Wairua and wellbeing : exploratory perspectives from wahine Maori : a thesis presented in partial fulfilment of the requirements for a Master of Science in Psychology at Massey University, Albany Campus, New Zealand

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There are significant health disparities between Māori (Indigenous people of New Zealand) and non-Māori in Aotearoa (New Zealand). Initiatives to address these issues include (re)connection to Te Ao Māori (Māori world view) and the integration of Māori health perspectives within the New Zealand health system. Although wairua (Māori spirituality) is recognised as being crucial to the oranga (wellbeing) of Māori, it is not very well understood and there is little research on how wairua is manifested within this context. The aim of this research was to enhance the understanding of wairua and highlight its importance to the wellbeing of Māori wāhine (Māori women). Guided by a kaupapa Māori (Māori cultural ideologies) approach, this research utilises narrative inquiry to explore the perspectives of eight wāhine Māori about what wairua means to them and their wellbeing, and how it is actualised in their daily lives in contemporary Aotearoa. These wāhine have all participated in a mana wahine (Māori feminist discourse, authority, influence, power of women) programme designed to enhance the wairua of wāhine by (re) connecting them to Te Ao Māori. Thematic analysis was employed identifying three key themes; wairua, oranga and mana wahine. Further analysis revealed that these three main themes can be understood as the connection to: Wairua, Tāngata (people), Whenua (land), Tūpuna (ancestors) and Atua (God/deities). This connection was described by the participants as vital to their wellbeing through providing a sense of belonging, strength, self-determination, support, resilience, stability, empowerment, cultural identity, self-respect, motivation, guidance, and self-efficacy. Wairua was described as a spiritual essence, an intuitive knowing, a higher power or Atua. Access to wairua was through cosmology narratives and tikanga (customs) such as karakia (prayer), karanga (ceremonial call), raranga (weaving) and waiata (singing). The purpose of this research was to explore Māori perspectives of wellbeing and enhance cultural understanding. Implications for the findings advocate (re)connection to Te Ao Māori and the integration of traditional knowledge with medical science within Māori mental health services as pathways to positive health outcomes for tāngata whaiora (Māori mental health service users). While recognising the diversity of Māori in their desire to participate in Te Ao Māori, the choice to accessing it should still be made available.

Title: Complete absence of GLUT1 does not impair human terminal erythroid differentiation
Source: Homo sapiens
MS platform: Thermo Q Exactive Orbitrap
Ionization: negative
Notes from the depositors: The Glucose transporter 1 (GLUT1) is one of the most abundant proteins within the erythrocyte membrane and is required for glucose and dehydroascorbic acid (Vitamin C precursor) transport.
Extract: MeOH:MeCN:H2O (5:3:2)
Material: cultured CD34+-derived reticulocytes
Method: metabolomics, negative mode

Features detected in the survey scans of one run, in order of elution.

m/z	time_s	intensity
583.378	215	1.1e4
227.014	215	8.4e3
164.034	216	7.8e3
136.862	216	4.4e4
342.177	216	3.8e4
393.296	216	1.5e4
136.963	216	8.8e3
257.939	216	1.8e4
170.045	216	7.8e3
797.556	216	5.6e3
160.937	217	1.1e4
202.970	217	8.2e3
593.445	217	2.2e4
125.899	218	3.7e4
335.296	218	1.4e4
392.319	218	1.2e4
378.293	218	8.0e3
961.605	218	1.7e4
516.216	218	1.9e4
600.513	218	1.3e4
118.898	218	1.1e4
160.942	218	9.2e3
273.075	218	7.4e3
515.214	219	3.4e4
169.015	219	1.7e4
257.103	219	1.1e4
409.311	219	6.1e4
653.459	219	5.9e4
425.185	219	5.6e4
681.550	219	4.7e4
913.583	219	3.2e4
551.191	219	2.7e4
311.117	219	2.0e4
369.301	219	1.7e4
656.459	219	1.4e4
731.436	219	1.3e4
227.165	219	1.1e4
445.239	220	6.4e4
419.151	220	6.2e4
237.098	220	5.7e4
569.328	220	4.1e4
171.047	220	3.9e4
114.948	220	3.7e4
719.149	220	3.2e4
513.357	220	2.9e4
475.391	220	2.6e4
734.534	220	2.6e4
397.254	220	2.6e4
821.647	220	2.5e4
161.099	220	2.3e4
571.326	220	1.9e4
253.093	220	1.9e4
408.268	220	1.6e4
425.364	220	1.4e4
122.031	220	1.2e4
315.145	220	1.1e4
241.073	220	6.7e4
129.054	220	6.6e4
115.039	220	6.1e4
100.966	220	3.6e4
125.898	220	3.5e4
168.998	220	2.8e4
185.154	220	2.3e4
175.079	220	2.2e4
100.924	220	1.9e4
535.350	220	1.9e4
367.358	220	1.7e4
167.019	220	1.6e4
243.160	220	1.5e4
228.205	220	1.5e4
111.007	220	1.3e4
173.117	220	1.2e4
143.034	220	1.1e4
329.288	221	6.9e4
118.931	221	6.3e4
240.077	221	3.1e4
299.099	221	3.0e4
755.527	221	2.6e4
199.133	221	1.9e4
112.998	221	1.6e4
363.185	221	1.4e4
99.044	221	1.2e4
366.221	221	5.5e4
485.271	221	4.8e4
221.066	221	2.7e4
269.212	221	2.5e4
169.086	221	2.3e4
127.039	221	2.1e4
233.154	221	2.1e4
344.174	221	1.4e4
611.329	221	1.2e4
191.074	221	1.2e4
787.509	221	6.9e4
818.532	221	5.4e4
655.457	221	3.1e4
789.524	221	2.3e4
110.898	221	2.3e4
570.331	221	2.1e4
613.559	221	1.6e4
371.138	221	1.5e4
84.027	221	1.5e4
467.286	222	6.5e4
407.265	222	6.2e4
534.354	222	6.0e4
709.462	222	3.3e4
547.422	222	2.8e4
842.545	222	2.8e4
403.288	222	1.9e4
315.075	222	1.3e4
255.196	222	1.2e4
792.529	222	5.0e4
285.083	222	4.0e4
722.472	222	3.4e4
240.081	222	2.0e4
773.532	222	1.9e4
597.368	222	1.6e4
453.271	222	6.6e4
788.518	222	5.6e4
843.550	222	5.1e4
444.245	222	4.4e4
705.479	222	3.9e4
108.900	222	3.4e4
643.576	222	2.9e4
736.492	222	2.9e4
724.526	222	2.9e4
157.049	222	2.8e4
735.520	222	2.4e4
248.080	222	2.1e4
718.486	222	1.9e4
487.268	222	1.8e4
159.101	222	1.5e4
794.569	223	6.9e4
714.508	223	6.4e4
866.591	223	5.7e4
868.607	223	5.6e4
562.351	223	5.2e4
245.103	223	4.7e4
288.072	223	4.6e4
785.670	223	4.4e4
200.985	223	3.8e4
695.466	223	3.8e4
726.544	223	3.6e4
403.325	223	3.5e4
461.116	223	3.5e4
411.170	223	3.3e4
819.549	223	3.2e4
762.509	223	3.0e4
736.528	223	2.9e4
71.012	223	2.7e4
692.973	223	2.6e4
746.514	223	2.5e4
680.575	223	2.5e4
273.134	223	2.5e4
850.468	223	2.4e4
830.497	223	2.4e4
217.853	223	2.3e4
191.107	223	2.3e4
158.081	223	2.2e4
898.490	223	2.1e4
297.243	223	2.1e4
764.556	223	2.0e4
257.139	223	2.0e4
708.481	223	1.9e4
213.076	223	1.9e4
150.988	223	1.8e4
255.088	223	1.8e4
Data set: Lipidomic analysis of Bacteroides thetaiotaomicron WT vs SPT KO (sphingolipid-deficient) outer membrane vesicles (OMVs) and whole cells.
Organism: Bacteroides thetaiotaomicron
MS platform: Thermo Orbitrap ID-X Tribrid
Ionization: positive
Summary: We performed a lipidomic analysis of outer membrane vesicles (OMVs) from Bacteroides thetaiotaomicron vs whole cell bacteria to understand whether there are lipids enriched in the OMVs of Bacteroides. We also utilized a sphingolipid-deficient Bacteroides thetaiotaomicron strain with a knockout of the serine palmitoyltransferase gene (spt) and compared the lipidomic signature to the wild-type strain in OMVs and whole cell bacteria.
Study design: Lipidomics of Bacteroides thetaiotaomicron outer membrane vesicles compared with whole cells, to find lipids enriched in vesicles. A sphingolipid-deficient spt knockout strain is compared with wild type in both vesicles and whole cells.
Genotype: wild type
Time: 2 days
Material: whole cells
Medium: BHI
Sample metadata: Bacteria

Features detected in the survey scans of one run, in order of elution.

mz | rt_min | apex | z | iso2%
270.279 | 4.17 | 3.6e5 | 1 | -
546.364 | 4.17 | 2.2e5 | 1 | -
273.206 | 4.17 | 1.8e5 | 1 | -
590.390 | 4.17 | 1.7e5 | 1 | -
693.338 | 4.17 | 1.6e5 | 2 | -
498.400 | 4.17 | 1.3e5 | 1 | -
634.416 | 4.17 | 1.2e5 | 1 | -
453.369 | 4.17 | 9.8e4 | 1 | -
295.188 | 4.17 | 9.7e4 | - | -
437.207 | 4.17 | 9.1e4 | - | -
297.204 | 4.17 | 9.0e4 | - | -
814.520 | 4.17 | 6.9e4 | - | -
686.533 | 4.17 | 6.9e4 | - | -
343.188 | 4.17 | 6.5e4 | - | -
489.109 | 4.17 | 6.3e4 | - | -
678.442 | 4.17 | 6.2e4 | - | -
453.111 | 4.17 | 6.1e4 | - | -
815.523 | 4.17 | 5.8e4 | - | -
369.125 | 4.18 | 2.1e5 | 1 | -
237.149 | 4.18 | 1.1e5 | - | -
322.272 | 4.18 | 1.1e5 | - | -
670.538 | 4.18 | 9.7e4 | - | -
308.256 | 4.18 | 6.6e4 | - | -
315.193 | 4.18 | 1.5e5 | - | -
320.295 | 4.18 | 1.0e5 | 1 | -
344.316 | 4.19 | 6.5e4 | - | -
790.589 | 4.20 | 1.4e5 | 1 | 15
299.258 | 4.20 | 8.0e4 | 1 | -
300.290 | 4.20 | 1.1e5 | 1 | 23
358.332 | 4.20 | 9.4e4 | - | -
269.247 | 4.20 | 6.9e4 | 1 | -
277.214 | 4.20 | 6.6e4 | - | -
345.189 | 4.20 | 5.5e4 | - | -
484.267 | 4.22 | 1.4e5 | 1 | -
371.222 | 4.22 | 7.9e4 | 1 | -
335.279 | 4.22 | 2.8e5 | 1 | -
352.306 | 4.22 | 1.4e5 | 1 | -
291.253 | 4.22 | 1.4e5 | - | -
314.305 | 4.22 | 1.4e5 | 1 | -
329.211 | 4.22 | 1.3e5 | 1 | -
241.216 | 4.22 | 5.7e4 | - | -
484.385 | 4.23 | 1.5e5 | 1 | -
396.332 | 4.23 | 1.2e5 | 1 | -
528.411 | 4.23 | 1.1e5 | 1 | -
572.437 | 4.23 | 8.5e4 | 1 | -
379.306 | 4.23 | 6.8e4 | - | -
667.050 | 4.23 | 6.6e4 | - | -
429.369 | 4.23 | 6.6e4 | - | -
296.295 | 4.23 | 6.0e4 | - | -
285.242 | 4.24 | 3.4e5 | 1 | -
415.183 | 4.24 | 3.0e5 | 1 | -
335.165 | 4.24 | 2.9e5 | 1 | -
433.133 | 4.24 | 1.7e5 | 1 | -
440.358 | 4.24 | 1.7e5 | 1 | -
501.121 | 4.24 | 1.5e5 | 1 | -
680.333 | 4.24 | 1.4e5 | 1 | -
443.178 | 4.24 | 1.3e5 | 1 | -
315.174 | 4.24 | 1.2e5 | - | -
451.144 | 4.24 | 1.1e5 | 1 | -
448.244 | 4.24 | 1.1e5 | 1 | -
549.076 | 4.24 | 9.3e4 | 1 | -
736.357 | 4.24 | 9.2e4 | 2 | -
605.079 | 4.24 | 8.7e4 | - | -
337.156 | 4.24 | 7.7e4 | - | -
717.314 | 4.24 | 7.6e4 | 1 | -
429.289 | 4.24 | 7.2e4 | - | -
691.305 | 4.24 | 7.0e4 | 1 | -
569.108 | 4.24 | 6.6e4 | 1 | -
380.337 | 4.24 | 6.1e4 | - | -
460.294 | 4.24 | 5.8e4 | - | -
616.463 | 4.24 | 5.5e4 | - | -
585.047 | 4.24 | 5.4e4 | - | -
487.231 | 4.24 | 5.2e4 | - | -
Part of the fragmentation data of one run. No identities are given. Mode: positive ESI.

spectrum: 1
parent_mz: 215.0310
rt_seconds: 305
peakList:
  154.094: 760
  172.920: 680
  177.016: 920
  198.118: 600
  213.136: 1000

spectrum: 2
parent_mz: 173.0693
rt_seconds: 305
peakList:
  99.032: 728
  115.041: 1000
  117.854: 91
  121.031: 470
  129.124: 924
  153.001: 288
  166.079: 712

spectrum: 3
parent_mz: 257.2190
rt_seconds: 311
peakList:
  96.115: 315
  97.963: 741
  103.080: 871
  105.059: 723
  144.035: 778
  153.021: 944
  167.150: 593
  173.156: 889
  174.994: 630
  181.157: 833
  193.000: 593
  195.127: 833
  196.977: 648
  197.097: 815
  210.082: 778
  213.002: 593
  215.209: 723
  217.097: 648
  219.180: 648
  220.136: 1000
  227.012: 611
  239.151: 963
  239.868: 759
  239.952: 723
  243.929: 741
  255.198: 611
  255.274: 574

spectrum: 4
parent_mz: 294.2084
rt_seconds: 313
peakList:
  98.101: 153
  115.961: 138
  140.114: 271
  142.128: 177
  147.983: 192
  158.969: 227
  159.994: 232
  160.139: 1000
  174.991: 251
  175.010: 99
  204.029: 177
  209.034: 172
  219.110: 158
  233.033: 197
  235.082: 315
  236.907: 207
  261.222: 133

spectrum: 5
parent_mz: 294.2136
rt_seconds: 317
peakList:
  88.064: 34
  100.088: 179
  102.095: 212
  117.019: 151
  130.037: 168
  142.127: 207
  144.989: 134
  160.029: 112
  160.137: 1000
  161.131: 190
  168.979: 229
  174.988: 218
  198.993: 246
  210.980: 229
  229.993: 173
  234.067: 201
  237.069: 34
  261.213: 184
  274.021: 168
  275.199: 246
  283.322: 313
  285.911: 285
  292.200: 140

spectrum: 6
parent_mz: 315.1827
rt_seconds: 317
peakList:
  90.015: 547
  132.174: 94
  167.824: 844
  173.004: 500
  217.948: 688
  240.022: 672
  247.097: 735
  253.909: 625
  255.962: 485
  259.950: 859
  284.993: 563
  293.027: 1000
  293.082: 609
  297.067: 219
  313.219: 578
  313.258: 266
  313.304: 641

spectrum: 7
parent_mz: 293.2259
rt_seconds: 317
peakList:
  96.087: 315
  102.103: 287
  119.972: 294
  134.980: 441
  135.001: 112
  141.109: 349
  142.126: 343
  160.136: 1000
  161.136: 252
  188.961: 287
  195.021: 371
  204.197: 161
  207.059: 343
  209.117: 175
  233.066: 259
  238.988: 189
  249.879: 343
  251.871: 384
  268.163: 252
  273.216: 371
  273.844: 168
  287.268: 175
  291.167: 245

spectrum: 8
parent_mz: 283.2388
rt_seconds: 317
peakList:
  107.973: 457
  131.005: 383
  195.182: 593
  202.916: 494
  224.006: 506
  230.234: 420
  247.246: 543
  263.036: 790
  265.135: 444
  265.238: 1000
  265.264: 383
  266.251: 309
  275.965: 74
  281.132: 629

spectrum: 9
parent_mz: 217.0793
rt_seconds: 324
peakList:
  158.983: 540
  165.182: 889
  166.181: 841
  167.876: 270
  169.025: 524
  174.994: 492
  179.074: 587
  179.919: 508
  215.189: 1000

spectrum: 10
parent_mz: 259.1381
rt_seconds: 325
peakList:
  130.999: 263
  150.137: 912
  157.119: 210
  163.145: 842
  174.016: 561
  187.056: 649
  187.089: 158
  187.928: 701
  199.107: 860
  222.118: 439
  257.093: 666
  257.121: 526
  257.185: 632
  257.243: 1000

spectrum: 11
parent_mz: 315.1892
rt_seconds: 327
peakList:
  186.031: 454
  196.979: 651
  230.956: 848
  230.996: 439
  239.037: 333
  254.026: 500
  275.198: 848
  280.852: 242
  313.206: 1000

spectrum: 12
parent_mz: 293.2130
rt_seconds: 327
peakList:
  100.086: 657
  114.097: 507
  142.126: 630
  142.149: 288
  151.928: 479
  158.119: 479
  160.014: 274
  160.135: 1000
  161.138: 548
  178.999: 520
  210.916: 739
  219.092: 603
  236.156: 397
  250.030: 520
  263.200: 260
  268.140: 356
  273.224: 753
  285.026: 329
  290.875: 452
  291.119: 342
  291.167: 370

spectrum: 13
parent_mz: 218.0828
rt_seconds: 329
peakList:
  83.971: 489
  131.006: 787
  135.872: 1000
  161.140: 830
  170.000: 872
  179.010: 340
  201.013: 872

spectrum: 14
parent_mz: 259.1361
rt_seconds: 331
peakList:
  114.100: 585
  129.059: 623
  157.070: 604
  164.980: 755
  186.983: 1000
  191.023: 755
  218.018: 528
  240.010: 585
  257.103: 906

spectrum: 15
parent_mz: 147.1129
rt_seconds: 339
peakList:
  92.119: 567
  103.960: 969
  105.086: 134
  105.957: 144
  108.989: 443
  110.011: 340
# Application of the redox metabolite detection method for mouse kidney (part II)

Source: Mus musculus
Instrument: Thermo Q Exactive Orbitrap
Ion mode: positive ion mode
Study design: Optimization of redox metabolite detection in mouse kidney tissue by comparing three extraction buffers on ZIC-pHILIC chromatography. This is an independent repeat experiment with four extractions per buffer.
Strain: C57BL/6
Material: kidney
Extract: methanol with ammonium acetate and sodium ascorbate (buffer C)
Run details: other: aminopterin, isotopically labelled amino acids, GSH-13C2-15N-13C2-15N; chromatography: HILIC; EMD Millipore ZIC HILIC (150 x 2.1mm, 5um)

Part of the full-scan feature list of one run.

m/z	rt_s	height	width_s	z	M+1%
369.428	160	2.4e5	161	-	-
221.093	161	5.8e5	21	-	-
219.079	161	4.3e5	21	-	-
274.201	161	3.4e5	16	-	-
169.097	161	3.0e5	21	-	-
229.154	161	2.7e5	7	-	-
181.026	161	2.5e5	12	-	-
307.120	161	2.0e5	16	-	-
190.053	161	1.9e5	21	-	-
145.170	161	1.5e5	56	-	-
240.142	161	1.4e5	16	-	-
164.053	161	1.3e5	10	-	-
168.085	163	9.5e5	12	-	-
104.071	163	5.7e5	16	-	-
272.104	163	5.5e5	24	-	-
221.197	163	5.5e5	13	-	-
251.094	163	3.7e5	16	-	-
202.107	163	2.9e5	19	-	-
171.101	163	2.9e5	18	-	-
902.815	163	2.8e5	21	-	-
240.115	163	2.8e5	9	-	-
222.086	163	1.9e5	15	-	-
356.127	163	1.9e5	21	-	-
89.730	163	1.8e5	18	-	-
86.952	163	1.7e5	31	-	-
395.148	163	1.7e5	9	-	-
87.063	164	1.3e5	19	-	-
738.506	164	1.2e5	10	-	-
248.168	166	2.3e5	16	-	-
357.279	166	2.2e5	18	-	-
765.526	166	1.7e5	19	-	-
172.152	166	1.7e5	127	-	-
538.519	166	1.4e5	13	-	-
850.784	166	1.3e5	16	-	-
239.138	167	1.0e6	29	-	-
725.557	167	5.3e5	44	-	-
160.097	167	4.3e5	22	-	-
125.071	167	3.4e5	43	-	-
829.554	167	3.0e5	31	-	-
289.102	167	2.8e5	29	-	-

Women, Maori, Wellbeing, Well-being, Spirituality, Psychology, Hauora wairua, Wahine, Research Subject Categories::INTERDISCIPLINARY RESEARCH AREAS::Ethnicity